Safe Exercise: Warming Up and Cooling Down
The universal value of easing into and out of physical activity - also known as warming up and cooling down - has been well-researched and often preached. When done properly and consistently, they maximize the benefits of exercise. In individuals who do not take the time and effort to include them in exercise sessions, their omission can lessen performance and lead to soreness, injury, and even heart trouble. But not everyone understands what they entail or specifically contribute.
WhyThe warm-up prepares your body for exercise, providing a smooth transition from a tight and/or resting state. It increases your heart rate and blood flow in a progressive manner, and "loosens" the muscles, tendons, ligaments and joints you will be exerting. This can prevent injury and even discomfort - as it ensures the muscles are properly oxygenated and therefore "burn" less - and may also enhance performance and endurance.
WhenWarming up is essential not only when starting a session, but also when restarting after an interruption or changing activities during. In exercises that target specific parts of the body, as in weight-lifting or multi-"athlon" activities, it is recommended to warm-up individual muscle groups prior to using each one.
What & How
Stretching for 5-10 minutes after the initial warm-up increases flexibility and range-of-motion and may provide additional protection against joint and muscle injury. Stretching before (when muscles are "cold") may cause injury. The following are general guidelines:
- Jog or walk in place or simply shake your limbs for a few minutes, or ride several dozen low-intensity, low-speed revolutions on a stationary bicycle
- Perform very-low-intensity versions of the motions you will employ in the primary exercise, for at least 5-10 minutes.
- First, stretch the muscles you've used in the first part of the warm-up (for example, if you warmed-up on a bicycle, stretch your quadriceps, hamstrings, calves, and hips)
- Next, stretch the muscles you will use for the primary activity.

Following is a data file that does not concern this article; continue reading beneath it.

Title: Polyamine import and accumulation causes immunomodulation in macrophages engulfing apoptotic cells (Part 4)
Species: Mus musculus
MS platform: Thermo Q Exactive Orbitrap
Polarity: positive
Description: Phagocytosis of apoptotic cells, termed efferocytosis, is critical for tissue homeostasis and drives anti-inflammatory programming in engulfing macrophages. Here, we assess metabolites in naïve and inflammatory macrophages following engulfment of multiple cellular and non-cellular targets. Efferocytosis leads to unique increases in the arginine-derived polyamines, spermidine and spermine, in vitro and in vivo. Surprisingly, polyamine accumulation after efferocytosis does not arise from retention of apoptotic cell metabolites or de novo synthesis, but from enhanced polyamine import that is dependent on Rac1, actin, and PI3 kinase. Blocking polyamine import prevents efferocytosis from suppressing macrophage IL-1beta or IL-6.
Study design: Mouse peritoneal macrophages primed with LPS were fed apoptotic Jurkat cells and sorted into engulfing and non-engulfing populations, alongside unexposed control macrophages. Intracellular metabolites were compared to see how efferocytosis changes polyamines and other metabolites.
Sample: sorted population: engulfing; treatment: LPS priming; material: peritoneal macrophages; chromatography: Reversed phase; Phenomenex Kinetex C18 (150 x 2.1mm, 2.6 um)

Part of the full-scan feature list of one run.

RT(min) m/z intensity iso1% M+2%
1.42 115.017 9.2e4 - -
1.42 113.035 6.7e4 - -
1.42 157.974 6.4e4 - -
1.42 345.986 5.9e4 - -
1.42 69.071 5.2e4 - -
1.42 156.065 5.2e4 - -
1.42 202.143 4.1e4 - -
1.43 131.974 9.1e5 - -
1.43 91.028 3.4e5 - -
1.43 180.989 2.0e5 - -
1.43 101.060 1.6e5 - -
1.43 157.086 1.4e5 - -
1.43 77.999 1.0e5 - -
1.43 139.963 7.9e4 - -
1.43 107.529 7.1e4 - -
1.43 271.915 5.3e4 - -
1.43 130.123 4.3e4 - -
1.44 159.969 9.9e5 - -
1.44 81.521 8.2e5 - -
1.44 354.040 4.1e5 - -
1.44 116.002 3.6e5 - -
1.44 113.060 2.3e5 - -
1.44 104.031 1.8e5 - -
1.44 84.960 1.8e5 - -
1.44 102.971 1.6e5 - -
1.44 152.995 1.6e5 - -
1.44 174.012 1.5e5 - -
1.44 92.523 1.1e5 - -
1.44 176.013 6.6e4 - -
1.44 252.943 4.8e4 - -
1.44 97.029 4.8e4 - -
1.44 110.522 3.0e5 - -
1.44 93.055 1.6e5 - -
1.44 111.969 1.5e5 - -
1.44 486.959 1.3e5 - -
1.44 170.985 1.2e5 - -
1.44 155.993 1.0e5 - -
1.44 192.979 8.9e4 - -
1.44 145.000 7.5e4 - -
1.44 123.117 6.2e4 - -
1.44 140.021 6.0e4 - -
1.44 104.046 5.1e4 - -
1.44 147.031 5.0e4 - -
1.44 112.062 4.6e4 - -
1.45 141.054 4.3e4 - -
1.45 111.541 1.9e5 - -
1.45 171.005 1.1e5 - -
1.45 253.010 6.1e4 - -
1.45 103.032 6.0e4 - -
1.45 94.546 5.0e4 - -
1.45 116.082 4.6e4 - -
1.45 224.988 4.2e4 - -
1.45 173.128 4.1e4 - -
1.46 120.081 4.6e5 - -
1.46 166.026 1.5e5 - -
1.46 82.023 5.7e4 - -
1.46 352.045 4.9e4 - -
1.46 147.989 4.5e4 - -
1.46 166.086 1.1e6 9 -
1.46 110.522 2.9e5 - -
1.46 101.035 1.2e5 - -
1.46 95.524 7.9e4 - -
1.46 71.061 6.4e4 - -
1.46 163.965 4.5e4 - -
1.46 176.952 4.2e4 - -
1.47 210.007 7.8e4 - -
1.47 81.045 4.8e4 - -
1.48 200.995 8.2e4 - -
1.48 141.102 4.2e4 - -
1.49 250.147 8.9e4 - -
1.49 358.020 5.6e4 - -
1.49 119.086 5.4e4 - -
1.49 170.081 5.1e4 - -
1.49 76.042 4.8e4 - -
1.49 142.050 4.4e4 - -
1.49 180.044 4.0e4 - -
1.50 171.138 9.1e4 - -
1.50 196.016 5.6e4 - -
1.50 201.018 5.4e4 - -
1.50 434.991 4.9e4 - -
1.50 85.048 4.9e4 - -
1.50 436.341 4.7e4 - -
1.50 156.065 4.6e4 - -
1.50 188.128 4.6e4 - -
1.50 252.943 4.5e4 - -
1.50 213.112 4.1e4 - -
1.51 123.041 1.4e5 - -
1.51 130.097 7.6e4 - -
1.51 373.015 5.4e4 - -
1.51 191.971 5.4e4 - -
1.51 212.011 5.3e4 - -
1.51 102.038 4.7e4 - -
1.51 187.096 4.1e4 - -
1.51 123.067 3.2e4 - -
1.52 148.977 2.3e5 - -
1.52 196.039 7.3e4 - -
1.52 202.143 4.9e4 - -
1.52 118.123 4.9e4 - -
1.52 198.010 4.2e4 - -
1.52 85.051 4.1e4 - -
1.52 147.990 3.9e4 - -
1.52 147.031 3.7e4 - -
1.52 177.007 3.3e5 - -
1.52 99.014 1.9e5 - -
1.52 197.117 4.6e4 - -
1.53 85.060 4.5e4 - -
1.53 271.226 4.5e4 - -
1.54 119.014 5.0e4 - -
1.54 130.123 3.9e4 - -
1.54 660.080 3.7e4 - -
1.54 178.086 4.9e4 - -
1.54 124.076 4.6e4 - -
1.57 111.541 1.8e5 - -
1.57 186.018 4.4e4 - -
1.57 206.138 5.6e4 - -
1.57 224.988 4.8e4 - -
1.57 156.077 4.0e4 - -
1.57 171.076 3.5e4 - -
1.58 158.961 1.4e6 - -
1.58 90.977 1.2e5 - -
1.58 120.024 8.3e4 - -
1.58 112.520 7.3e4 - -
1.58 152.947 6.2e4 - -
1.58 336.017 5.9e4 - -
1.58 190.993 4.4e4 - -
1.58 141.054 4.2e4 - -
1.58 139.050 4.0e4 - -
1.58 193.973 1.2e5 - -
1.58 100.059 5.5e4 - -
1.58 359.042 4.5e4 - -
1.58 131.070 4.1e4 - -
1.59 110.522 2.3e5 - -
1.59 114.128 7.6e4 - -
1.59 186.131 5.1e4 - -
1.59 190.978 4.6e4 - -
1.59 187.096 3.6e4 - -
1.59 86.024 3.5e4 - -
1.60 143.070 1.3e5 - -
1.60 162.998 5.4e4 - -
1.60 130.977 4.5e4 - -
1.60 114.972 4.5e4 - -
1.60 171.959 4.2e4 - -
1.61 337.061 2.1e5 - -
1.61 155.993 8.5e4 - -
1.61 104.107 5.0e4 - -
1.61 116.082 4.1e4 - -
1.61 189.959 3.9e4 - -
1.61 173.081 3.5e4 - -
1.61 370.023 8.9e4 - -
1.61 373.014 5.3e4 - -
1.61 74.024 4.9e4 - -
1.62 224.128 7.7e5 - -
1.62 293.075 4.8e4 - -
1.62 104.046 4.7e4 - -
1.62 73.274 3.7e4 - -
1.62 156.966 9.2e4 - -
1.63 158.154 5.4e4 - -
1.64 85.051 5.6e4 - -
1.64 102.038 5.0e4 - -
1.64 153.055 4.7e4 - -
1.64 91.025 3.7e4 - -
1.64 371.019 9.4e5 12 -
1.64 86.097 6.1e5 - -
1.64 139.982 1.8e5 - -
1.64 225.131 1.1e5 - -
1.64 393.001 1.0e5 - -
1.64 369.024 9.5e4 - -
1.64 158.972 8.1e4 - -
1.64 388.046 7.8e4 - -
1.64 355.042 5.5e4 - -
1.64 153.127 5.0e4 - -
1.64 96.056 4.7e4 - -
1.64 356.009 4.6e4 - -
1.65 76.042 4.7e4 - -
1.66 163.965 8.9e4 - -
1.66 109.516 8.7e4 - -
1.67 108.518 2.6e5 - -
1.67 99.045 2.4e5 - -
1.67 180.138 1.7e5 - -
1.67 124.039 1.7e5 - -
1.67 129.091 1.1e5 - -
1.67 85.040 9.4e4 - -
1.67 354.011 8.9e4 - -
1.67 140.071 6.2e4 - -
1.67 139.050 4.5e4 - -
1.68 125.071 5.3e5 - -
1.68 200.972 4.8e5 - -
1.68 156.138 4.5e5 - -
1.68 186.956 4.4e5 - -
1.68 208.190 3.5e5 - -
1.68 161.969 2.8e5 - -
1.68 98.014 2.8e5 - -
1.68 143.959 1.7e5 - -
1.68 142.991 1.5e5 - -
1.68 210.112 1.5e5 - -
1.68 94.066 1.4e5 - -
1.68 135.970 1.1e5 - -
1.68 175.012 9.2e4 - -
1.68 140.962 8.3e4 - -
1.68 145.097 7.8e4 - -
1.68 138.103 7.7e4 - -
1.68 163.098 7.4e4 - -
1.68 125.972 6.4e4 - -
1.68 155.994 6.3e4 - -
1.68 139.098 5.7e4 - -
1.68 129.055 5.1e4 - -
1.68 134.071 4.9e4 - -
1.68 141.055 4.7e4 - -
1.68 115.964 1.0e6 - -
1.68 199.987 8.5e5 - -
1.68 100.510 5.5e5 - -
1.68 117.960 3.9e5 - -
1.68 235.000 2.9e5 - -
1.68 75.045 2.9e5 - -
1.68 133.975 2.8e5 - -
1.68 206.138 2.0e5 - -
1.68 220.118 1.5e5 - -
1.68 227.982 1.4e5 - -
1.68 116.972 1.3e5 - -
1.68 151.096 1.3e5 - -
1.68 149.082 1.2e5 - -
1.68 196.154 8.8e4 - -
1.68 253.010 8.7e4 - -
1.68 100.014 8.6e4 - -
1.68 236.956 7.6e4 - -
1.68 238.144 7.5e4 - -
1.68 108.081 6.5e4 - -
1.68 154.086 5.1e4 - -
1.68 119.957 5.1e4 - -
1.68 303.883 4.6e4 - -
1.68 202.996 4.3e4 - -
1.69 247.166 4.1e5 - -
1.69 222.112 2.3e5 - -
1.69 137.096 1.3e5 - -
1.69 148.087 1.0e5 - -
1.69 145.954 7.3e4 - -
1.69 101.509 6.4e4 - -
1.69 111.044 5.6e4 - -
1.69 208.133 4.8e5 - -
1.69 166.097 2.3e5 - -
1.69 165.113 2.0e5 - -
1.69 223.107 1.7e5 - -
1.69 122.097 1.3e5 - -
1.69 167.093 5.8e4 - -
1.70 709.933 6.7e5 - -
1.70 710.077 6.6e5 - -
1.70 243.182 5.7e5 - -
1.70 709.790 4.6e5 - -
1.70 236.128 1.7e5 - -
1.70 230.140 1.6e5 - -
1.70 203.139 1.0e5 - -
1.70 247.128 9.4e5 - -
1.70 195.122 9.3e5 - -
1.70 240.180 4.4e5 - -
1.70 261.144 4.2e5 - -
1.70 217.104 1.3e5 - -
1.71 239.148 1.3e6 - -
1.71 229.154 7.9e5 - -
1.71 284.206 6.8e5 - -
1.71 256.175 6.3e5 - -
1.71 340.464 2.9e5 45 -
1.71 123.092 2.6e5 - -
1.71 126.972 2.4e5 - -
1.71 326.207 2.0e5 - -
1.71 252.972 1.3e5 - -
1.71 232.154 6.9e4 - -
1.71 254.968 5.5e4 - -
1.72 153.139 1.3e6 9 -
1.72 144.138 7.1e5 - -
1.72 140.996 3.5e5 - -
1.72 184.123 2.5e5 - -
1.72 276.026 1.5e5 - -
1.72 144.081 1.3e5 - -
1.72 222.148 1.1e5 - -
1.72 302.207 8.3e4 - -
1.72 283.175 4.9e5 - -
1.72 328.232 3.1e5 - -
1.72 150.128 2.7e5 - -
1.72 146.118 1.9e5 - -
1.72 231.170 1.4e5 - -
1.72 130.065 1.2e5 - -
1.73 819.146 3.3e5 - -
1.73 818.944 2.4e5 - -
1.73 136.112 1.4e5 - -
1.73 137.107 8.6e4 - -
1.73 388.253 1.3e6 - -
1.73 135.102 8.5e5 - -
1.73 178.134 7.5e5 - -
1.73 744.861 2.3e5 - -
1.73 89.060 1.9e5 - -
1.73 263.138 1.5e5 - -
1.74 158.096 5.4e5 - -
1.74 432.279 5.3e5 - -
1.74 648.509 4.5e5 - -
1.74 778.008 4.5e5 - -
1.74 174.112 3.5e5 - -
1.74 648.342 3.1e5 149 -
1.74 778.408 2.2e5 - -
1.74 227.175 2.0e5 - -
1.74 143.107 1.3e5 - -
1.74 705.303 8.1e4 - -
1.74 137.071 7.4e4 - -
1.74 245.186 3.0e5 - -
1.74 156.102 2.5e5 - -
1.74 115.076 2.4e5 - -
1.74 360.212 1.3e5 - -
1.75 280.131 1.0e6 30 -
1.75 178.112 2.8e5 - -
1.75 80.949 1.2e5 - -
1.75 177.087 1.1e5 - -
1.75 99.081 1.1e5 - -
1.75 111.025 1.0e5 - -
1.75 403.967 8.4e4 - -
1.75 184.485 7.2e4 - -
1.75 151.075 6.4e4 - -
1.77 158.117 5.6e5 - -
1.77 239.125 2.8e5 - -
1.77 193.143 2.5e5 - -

- Stretch slowly, to just short of the point at which discomfort would be felt
- Gradually increase the number of repetitions
- Gradually increase the duration of each stretch to a goal of 30 seconds each
- Do not bounce, as this can damage your muscles
WhyMuscle exertion causes the body's blood supply to concentrate where it is acutely needed. For it to be properly released back to the heart, continuous - but less intense - movement is required. If vigorous, prolonged exercise is stopped abruptly, blood pools where it has last been used most intensively, usually in the lower limbs. This results in reduced blood return to the heart, which in turn causes a drop in cardiac output and blood pressure. Light-headedness, irregular heartbeat, sudden shortness of breath, weakness, and cramps are the most common associated problems. However, cardiac arrest has also been known to occur in some cases, particularly after very long runs or high-intensity workout sessions, or in individuals with cardiovascular risk factors or otherwise weakened systems.
WhenTapering off muscle activity is considered the final part of any exercise session.
What & HowIt is most often recommended to gradually slow the pace of the primary activity for at least 10 minutes or until it comfortably comes to a stop. If the type of exercise does not lend itself to a lower-intensity version, leisurely walking or low-impact aerobic-type activity is an adequate substitute.
A series of stretches after the initial cool-down may help loosen muscles that may have stiffened with fatigue. An accelerated version of the post-warm-up stretch may be enough.
You will know you have sufficiently cooled down not only when you feel less hot, but also when the following have occurred:
- Breathing has returned to normal
- Heart rate has returned to a maximum of 10-15 beats above resting
- Perspiration has at least begun to dry
- You can comfortably resume normal movement.